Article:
Meaningful Commit History
Posted February 17, 2010on:
Back to the time of using VSS, check-ins (commits) happened upon when you feel it’s the time to check in. One check in could contain changes for different purposes. Who cares. It is impossible to apply the changes to different branches anywhere.
With git, the commits are visualized like steps of how your software is developed. You would feel shame when seeing yourself mixed up changes together. Actually, if you organize them well, the commits are not only showing good history, but also they can be applied to other branches, called cherry picking. It really let you start thinking to make meaningful commits. And not to mix several changes into one big commit.
The commit message conventions have changed because of the meaningful commit idea. In VSS before, we mostly used the past tense, like “fixed bug 123”, “added new stored procedure”, and etc. It mean I finally have done something. Now in git, the present tense makes more sense. “Fix bug 123” means that if you pick this commit into your branch, it will fix the bug. “Add new stored procedure” means that the commit will you give a new stored procedure. This new style is helpful for cherry-picking. Now the history does not like feature announcements, but has many smaller atomic, maybe reusable steps.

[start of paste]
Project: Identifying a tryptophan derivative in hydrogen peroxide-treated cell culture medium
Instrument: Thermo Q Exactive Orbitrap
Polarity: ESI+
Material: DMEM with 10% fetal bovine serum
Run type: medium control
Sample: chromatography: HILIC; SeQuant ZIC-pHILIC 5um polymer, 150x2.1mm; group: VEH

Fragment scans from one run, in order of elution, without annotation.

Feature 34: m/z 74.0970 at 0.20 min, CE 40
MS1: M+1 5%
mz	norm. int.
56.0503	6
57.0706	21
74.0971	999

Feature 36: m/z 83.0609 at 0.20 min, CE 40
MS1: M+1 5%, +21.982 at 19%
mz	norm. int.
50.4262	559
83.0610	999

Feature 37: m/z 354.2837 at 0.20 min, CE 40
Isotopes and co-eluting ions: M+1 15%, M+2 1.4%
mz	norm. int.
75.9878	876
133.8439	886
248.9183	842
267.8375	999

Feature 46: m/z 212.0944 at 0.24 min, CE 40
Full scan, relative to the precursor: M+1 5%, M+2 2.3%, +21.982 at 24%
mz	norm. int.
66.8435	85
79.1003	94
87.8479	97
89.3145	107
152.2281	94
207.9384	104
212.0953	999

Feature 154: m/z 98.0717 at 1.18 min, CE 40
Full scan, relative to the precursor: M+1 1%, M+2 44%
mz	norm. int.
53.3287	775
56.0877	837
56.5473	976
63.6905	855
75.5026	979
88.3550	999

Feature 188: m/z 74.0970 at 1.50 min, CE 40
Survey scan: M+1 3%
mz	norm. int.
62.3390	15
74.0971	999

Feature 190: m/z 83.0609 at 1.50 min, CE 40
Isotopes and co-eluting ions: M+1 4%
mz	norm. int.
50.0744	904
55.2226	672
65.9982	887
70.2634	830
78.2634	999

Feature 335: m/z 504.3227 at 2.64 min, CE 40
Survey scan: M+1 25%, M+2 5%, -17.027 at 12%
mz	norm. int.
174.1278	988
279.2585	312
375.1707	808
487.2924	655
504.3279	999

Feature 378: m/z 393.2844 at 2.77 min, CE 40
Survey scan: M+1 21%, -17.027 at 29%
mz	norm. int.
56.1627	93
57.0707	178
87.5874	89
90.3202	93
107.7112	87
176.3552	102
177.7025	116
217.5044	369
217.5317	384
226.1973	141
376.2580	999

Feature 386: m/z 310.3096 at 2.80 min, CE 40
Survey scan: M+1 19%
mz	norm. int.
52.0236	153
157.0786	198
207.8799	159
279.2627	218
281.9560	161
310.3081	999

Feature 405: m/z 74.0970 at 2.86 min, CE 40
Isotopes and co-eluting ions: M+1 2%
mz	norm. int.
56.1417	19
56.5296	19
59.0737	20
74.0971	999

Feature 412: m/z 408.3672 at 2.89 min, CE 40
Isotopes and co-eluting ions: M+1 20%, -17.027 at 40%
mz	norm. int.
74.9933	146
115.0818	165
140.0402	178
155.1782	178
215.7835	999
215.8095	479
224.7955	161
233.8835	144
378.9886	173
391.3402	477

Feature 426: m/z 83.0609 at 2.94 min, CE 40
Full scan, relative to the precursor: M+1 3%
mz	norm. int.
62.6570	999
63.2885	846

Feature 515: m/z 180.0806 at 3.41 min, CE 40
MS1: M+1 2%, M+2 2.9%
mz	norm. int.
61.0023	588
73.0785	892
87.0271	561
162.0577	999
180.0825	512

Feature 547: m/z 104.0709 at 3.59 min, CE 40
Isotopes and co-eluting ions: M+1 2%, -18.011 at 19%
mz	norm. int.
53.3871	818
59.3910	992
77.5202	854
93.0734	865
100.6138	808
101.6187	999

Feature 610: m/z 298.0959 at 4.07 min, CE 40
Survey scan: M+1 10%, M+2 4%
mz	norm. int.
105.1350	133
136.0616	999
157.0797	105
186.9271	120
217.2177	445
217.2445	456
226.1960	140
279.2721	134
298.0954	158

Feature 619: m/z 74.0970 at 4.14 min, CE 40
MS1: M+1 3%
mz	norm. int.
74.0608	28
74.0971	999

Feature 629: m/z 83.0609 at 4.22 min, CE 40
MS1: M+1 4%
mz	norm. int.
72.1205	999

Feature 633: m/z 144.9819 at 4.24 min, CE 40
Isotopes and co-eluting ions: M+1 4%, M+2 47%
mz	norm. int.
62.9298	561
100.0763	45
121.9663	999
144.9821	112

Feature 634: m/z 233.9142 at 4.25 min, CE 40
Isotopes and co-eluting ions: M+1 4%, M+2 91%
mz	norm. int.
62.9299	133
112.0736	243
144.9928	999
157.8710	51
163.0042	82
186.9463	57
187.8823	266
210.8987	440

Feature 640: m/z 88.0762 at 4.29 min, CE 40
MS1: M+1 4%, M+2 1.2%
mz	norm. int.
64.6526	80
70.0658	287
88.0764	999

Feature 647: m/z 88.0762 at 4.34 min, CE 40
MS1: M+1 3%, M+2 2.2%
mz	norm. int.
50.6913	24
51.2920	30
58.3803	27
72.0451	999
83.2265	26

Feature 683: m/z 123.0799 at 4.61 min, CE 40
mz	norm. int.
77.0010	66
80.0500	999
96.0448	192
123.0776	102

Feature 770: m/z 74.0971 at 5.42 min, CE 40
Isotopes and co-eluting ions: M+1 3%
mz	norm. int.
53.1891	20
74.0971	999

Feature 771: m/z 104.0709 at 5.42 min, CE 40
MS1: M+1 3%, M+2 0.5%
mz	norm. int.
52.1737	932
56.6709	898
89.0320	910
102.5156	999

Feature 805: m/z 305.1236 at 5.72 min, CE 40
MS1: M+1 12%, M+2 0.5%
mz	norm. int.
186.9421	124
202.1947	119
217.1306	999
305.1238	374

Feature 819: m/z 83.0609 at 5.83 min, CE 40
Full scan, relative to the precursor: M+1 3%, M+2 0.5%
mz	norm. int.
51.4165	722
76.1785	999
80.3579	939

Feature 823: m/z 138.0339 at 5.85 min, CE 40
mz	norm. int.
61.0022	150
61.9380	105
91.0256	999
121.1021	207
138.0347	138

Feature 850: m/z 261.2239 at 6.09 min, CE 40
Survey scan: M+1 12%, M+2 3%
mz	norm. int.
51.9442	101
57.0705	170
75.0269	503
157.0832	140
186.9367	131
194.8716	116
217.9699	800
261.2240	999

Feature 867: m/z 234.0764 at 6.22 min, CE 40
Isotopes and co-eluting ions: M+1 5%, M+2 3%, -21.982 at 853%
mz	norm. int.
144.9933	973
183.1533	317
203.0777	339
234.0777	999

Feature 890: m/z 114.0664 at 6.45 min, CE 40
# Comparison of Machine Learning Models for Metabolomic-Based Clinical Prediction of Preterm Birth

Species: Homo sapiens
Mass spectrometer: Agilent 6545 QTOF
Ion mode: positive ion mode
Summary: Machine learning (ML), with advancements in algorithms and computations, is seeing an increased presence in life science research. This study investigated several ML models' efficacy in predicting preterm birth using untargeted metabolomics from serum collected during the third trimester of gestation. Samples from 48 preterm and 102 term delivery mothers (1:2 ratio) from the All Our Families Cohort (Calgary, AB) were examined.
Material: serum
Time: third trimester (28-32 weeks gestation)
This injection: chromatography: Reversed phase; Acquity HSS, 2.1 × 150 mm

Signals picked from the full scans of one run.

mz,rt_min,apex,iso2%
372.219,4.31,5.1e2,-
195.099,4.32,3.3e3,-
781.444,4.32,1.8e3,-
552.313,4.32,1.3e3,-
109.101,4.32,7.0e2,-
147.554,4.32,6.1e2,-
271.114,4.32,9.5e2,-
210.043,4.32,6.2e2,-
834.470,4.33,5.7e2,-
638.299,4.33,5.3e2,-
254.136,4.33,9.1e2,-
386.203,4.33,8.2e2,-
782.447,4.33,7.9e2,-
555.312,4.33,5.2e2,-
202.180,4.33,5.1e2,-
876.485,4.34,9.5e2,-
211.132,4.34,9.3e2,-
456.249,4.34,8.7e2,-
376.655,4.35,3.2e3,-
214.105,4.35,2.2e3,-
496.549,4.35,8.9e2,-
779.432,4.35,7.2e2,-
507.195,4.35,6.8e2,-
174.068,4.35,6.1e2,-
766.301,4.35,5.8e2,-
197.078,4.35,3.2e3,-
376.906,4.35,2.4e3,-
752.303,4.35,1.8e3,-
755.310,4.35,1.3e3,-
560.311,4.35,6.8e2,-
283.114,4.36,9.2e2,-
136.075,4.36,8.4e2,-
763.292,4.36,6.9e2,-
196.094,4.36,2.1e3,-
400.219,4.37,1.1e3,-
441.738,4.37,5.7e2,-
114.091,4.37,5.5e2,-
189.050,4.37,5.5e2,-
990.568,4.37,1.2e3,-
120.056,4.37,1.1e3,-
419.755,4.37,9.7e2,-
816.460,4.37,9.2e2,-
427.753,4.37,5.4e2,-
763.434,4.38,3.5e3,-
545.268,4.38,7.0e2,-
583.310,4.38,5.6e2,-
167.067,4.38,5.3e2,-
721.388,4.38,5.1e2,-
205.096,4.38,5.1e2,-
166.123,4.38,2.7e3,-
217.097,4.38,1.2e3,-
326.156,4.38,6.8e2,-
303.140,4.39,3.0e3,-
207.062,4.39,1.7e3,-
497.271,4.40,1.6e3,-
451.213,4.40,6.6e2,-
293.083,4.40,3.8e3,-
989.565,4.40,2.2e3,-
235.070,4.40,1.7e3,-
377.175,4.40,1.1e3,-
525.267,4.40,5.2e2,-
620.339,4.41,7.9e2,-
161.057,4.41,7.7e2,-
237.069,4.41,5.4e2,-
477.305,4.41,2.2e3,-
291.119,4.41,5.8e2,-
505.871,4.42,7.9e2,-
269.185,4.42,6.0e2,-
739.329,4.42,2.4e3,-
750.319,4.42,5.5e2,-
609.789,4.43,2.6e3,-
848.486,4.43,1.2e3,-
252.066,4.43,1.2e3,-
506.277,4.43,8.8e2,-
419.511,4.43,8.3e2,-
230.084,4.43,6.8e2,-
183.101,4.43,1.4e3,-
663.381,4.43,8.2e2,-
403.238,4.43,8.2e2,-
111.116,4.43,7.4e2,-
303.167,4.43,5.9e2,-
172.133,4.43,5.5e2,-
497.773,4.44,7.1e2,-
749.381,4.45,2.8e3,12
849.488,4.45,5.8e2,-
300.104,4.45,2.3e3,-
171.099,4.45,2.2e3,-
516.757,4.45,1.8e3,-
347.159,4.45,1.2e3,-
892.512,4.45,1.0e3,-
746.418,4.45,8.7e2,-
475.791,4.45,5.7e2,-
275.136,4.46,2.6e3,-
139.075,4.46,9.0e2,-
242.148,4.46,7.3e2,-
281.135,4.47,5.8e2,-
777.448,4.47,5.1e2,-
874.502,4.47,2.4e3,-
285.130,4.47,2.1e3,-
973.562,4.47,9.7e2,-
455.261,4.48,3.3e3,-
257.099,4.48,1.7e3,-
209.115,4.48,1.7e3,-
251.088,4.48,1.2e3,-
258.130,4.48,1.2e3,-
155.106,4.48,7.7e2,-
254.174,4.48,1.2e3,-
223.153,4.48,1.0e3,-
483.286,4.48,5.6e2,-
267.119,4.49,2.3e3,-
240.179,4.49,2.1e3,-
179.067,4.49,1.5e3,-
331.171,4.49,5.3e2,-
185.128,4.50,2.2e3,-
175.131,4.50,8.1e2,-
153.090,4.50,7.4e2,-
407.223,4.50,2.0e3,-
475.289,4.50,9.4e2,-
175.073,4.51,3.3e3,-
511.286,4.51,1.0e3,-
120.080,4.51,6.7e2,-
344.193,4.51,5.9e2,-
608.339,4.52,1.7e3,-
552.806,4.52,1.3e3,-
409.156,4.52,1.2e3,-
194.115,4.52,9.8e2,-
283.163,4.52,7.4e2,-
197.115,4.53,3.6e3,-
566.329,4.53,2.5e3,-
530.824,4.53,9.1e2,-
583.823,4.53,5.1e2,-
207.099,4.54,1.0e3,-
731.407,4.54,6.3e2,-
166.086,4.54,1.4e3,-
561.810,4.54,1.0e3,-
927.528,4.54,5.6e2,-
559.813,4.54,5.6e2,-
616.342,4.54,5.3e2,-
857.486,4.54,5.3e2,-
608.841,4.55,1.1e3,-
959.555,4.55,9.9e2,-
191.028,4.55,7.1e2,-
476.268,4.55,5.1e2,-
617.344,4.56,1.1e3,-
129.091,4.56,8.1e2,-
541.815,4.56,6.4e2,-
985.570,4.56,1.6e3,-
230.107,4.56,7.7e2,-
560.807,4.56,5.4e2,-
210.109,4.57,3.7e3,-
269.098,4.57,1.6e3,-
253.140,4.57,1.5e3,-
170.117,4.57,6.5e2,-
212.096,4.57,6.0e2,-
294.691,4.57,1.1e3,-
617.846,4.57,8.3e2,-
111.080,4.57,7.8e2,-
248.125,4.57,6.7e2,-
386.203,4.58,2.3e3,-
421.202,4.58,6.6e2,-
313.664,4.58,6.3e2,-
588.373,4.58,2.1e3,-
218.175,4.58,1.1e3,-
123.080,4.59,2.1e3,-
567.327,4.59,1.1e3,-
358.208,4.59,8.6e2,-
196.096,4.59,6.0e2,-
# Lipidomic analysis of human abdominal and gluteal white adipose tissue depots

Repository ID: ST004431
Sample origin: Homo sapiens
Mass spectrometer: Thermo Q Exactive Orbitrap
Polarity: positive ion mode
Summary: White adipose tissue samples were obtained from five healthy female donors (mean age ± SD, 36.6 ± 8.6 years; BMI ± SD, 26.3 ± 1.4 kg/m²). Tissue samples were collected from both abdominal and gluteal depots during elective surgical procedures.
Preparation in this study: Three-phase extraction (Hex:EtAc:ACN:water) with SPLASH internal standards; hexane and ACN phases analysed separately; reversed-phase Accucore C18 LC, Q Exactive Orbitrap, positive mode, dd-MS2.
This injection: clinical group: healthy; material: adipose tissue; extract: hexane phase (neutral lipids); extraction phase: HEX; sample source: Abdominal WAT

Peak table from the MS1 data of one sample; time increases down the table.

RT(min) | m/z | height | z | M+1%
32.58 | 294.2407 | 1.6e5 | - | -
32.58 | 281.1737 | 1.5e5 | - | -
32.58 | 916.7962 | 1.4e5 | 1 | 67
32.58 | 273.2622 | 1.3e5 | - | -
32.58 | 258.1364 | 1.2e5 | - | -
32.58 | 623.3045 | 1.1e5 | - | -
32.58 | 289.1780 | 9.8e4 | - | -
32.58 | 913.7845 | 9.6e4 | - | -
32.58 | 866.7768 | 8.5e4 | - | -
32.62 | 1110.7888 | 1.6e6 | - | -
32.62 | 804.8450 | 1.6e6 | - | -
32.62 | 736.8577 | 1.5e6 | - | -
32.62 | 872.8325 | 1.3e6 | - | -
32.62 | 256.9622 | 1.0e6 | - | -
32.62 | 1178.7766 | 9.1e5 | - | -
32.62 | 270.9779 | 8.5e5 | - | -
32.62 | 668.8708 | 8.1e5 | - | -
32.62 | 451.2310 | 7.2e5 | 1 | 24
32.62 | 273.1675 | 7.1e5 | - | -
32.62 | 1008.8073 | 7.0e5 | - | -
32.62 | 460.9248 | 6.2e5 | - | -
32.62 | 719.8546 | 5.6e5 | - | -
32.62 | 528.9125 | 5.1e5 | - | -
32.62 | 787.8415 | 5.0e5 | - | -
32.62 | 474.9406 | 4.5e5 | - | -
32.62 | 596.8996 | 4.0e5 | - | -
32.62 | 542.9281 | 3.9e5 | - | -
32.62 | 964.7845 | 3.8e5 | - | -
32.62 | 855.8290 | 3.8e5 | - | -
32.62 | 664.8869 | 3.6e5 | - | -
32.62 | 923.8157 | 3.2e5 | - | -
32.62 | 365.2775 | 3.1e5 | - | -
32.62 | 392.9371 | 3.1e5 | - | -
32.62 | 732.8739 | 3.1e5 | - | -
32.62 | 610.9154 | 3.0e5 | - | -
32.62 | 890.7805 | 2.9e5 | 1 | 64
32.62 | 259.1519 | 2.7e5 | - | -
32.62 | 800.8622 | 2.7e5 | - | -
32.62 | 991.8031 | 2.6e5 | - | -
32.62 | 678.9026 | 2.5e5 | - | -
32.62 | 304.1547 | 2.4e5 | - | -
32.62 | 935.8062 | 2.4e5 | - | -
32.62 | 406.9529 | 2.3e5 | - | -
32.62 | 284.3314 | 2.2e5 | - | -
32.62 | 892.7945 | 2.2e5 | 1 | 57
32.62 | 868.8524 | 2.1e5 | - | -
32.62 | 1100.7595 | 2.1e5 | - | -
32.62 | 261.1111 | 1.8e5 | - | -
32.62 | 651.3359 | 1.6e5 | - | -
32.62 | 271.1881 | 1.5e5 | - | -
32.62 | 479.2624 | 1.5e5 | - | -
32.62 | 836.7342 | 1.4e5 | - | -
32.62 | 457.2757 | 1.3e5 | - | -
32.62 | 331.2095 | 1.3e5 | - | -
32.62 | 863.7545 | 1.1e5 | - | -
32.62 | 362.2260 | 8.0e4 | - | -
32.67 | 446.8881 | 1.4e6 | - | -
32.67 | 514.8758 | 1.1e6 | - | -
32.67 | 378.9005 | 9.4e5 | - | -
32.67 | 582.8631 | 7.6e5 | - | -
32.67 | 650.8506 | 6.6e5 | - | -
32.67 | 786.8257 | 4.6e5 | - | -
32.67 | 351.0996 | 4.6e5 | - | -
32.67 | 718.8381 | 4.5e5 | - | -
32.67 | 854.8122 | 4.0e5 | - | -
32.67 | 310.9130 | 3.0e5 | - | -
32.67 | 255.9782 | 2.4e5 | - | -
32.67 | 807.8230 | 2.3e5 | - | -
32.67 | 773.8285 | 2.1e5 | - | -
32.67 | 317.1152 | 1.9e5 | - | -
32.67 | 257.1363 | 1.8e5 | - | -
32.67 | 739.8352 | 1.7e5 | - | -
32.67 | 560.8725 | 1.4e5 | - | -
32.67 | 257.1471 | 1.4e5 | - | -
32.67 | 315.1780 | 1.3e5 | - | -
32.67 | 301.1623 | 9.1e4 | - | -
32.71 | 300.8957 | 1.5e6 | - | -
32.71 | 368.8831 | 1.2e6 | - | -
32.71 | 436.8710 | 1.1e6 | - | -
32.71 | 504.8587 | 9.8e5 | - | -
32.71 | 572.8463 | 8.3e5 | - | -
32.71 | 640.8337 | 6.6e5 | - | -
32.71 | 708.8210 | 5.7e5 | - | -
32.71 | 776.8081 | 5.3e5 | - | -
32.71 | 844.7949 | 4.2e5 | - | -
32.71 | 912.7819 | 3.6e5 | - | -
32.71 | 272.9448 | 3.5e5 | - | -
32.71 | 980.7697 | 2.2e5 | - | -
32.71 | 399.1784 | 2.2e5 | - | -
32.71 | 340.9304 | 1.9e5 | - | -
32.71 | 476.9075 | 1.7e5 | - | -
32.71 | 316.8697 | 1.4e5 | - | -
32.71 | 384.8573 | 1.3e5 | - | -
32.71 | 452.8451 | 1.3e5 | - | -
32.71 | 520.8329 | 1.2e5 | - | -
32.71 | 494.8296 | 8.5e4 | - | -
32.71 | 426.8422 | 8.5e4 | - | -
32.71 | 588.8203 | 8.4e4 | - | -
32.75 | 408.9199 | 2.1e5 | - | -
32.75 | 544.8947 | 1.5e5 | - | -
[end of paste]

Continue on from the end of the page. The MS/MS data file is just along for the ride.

Since we started to be careful on committing, very naturally we want to be able to fix our last commit by adding more changes to it, or even just add some comments. Git commit –amend let us achieve it easily. In Mercurial, that’s not allowed. because in Mercurial, change sets are immutable. It is difficult to make correct commits just one time deal.